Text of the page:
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Saturday, July 4, 2015
- The end of Taiwan’s most controversial death penalty case this week has “punctured the myth that the judicial system never makes mistakes in death penalty cases,” Judicial Reform Foundation (JRF) executive director Lin Feng-cheng told IPS.
A panel of three High Court judges overturned murder convictions and capital sentences Aug. 31 against the so-called ‘Hsichih Trio’ after 21 years of legal battles. Supporters of human rights and opponents of the death penalty gathered at the Taiwan High Court Criminal Appeals building cheered after Su You-chen, chairman of the Chinese Association for Human Rights, announced the “not guilty” verdicts for Su Chien-ho, Chuang Lin-hsun and Liu Bin-lang.The case began on Mar. 23, 1991 when a couple, Wu Ming-han and his wife Yeh Ying-lan, living in Hsichih township near Taipei City were found robbed and murdered, having been stabbed 79 times.
On Aug. 13 1991, Wang Wen-hsiao, a neighbour then serving in Taiwan’s Marines, was detained and then formally arrested two days later, based on a fingerprint found at the murder scene.
Wang initially confessed to have conducted the killings alone, but police doubted that Wang could have killed the couple by himself.
During interrogations by Hsichih precinct police, Wang named three other 19-year-old associates, Su Chien-ho, Chuang Lin-hsun and Liu Bin-lang for helping him murder the couple after robbing their home and raping Yeh.
The three suspects confessed to the crimes to the police and were charged with murder under the Act for the Control and Punishment of Banditry at the time, which provided for mandatory death sentences.
Wang was convicted in military court and executed on Jan. 11, 1992 and never directly faced Su and the other two suspects.
After judges refused to accept their claims to have made false confessions under torture, Su, Liu and Chuang were convicted in the Shihlin district court on Feb. 18, 1992 and lost two appeals to the High Court before the Supreme Court finalised their guilty verdicts and imposed death sentences on Feb. 9, 1995.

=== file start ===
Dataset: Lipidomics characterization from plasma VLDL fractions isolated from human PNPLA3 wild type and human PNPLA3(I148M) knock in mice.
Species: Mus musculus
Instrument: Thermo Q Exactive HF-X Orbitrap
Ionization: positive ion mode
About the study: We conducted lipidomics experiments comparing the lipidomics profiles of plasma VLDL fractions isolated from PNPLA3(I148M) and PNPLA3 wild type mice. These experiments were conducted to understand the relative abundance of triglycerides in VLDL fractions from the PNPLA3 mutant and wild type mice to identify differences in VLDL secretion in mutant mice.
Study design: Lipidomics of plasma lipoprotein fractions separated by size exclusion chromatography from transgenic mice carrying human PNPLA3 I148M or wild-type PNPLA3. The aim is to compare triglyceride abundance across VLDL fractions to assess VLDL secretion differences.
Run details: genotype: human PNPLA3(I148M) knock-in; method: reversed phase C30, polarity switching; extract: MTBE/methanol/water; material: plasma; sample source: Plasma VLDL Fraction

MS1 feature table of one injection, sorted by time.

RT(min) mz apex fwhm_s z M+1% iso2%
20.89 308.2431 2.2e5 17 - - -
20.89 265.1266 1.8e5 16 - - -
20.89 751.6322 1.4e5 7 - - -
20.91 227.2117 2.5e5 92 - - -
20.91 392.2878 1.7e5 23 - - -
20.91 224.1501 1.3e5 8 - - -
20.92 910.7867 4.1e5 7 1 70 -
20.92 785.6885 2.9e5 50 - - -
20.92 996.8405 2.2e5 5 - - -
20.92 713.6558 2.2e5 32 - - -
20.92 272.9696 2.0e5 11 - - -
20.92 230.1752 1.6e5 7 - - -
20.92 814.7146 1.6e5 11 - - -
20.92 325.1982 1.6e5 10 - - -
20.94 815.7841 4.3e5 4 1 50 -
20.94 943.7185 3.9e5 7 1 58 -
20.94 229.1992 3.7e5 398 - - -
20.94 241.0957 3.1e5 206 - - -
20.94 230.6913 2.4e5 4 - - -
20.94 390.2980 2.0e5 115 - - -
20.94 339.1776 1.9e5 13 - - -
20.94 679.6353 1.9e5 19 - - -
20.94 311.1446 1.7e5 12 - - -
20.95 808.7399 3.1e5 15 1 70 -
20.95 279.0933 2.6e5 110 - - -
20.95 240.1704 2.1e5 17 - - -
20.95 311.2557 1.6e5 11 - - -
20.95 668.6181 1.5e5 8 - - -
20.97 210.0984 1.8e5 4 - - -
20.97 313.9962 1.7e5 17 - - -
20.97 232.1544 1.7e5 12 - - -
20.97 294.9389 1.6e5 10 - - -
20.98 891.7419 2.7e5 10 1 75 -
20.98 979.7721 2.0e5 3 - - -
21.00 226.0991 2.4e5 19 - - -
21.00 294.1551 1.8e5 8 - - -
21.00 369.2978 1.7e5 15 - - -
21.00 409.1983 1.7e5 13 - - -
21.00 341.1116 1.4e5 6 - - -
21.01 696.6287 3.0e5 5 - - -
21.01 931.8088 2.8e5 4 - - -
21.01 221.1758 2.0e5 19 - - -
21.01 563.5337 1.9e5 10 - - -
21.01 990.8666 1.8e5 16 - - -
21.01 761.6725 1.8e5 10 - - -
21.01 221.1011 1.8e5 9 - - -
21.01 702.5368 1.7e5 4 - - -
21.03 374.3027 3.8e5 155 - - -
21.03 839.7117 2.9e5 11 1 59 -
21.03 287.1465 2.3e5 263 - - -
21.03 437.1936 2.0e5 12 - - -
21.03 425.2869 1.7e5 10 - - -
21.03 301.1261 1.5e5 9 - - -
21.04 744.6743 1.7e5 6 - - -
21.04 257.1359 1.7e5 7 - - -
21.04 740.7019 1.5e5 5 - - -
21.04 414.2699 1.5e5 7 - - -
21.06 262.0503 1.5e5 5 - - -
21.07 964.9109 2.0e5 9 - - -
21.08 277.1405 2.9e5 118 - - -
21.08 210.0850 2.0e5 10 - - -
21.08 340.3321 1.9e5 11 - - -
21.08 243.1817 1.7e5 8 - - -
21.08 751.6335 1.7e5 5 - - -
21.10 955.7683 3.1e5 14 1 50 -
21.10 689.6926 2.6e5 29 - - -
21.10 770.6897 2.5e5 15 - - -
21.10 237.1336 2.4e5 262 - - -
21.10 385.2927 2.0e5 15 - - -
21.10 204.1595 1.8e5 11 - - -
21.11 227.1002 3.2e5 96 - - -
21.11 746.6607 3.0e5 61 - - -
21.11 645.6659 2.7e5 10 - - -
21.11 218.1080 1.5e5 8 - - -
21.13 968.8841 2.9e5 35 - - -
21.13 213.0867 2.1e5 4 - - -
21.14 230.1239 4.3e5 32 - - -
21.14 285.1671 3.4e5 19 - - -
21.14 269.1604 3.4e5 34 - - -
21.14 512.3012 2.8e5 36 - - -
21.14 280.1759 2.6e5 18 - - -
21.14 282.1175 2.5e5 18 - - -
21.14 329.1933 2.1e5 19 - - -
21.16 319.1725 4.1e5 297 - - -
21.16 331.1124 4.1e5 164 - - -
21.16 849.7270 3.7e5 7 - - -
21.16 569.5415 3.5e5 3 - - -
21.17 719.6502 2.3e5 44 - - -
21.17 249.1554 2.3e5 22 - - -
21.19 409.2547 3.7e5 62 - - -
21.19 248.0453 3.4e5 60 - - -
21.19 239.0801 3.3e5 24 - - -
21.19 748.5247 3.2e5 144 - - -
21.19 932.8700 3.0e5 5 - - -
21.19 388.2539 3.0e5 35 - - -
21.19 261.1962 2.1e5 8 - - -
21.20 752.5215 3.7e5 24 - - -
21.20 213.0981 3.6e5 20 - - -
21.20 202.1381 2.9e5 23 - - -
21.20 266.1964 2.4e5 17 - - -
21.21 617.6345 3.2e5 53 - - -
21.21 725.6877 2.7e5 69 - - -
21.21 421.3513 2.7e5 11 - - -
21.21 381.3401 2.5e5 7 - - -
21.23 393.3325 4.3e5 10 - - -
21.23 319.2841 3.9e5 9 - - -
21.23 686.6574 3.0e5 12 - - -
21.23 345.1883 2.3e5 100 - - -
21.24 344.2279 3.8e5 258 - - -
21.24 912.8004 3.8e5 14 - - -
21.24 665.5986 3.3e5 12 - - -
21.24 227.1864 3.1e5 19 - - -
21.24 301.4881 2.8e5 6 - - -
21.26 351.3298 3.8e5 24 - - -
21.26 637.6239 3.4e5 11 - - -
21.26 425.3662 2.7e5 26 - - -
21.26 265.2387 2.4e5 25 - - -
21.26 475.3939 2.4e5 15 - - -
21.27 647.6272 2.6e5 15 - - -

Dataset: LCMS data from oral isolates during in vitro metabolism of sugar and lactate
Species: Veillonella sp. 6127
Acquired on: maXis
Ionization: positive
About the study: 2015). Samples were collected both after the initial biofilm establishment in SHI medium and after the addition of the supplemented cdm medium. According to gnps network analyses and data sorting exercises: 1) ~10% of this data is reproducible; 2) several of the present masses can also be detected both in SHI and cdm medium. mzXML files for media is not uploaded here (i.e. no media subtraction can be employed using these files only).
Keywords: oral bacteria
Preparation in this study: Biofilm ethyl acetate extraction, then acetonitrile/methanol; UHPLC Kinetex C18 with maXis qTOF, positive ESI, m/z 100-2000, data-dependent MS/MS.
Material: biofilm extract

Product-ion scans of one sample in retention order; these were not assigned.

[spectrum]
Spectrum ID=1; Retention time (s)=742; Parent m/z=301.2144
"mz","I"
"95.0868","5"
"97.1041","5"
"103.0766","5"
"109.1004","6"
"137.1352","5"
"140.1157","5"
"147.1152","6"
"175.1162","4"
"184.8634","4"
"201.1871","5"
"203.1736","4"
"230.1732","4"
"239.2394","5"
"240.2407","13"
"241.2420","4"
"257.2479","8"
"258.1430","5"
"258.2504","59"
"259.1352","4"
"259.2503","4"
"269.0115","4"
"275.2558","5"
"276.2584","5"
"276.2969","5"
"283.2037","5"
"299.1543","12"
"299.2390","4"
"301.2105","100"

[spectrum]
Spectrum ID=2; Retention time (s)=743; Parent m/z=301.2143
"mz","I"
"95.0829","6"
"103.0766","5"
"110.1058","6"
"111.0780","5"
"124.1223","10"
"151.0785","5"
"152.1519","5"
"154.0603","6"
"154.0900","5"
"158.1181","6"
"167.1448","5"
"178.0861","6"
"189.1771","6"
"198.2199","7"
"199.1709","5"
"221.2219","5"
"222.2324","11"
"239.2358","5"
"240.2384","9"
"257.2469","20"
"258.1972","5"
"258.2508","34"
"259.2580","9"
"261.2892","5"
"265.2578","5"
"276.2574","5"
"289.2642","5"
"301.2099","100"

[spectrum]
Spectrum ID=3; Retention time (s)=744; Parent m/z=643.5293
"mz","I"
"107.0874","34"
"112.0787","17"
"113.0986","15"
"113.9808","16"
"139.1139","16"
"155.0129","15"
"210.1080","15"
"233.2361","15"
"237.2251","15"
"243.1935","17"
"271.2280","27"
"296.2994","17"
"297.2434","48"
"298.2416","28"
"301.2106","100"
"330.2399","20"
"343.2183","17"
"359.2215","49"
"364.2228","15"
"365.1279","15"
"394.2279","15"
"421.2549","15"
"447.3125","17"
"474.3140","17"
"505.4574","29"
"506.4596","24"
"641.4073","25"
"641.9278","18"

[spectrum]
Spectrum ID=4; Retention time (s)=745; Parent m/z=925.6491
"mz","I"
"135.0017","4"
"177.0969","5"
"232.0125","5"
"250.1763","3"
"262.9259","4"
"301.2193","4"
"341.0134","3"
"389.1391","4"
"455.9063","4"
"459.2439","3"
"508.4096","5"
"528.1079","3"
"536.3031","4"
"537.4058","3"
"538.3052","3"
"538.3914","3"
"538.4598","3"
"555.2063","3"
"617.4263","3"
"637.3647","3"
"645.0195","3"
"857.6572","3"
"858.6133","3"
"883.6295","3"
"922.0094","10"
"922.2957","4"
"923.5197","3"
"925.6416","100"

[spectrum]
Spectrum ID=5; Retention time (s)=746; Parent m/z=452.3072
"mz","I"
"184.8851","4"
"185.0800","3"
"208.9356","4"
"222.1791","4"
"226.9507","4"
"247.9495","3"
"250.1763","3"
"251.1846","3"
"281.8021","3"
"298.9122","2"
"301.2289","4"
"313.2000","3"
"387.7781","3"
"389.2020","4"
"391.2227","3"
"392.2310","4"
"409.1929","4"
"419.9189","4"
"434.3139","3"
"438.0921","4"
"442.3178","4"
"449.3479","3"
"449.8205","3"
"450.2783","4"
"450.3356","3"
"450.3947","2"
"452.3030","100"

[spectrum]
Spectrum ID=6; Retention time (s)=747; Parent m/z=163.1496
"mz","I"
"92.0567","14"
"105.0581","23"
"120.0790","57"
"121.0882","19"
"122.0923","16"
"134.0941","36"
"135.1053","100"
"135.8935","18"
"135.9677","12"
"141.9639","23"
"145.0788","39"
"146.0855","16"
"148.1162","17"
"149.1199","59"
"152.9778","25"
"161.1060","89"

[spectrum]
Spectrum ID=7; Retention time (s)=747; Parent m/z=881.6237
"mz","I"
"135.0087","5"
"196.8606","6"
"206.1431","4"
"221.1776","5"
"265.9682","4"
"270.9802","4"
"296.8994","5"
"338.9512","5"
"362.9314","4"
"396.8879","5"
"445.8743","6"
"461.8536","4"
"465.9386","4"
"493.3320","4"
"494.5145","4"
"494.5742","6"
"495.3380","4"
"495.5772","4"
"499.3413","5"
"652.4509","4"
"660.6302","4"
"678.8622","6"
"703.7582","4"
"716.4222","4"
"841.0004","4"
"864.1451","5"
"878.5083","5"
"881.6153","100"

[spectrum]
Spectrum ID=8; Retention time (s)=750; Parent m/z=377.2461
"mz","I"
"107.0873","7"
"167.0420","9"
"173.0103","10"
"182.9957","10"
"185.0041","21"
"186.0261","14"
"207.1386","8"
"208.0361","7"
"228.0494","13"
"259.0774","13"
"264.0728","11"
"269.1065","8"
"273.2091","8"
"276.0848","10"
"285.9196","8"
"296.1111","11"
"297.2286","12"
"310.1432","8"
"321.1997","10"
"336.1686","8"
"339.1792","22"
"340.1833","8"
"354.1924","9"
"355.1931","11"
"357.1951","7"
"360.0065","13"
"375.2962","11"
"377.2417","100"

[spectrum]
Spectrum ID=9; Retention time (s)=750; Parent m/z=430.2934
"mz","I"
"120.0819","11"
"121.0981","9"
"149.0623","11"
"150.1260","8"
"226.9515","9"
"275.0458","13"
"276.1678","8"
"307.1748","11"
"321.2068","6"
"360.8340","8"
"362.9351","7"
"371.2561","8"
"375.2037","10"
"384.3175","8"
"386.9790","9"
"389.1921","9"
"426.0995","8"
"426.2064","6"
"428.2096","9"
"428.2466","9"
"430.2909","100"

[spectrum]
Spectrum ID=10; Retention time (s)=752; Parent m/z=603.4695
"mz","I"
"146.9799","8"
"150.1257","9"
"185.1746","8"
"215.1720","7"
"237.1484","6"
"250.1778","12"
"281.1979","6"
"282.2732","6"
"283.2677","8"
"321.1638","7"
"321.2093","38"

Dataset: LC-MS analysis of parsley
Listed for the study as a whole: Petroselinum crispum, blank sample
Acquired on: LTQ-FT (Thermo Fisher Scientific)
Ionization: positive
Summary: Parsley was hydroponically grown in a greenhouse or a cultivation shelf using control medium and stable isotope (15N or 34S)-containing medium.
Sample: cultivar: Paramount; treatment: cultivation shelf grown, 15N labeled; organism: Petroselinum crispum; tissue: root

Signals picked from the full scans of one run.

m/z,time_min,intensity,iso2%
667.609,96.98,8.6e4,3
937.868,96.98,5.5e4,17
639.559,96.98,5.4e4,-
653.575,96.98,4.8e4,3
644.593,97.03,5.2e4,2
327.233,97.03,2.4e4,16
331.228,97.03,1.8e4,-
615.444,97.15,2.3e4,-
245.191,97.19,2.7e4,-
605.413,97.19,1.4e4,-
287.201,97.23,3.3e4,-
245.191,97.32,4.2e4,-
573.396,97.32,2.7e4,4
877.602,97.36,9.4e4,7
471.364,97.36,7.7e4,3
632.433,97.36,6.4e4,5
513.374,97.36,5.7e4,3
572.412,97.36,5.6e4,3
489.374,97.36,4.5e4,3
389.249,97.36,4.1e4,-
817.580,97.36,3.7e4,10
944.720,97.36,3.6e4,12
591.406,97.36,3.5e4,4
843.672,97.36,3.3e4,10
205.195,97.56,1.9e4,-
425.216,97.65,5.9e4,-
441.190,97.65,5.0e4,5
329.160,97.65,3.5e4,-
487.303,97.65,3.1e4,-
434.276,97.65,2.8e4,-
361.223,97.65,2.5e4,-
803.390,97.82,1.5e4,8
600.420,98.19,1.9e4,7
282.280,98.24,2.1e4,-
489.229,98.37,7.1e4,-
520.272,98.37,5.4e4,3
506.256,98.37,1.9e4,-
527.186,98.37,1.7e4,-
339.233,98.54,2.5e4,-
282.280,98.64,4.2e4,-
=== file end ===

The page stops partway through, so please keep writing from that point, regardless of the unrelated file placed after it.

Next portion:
Although they would normally have been executed within three days, then justice minister (and now president and ruling Chinese Nationalist Party chairman) Ma Ying-jeou refused to sign the execution orders, returning the case to the Supreme Court due to the lack of direct evidence.
The Control Yuan, Taiwan’s watchdog branch of government, launched a probe into the Su Chien-ho case in March 1995 that found numerous errors in the investigation and trial proceedings by the Hsichih police bureau, the Shihlin district court and the High Court.
The “Hsichih Trio” or “Su Chien-ho” case became the focus of a major global human rights campaign, and spurred the drive by Taiwan civil society groups to push for the abolition of the death penalty.
A turning point came in June 2008 when renowned criminologist Henry Lee Chang-yi undertook a detailed investigation of the crime scene and forensic data on behalf of the defendants and concluded that “it is extremely likely that this case was committed by Wang Wen-hsiao alone.”
“This critical forensic research came about because of civil society efforts and not the court,” Judicial Reform Foundation executive director Lin Feng-cheng told IPS. “It was only because this case attracted too much attention and even became the subject of an international campaign were we able to persuade Henry Lee to come here.”
Speaking for the trio, Su Chien-ho said “21 years of trials and retrials has turned us into middle-aged men and our youth is long gone, but we now only have feelings of gratitude and hope to return to normal lives.”
“Senior judicial officials continue to attempt to persuade society that the judicial system never makes mistakes and this myth has blinded many people, but the Su Chien-ho case is an example of a finalized death penalty verdict that was overturned and shown to be wrong,” the JRF spokesman told IPS.
“If their death penalty verdicts had been implemented, they would have been executed just like Chiang Kuo-ching” – an Air Force private wrongfully executed in August 1997 after confessing under torture to a rape-murder, said Lin. “This fact shows how frightening the death penalty truly is.”
President Ma, who as president has overseen the ending of a nearly five-year moratorium on the death penalty with nine executions, told reporters Aug. 31 that he hoped that there would never again be such a case and that there would no longer be cases in which confessions were obtained through improper means from suspects.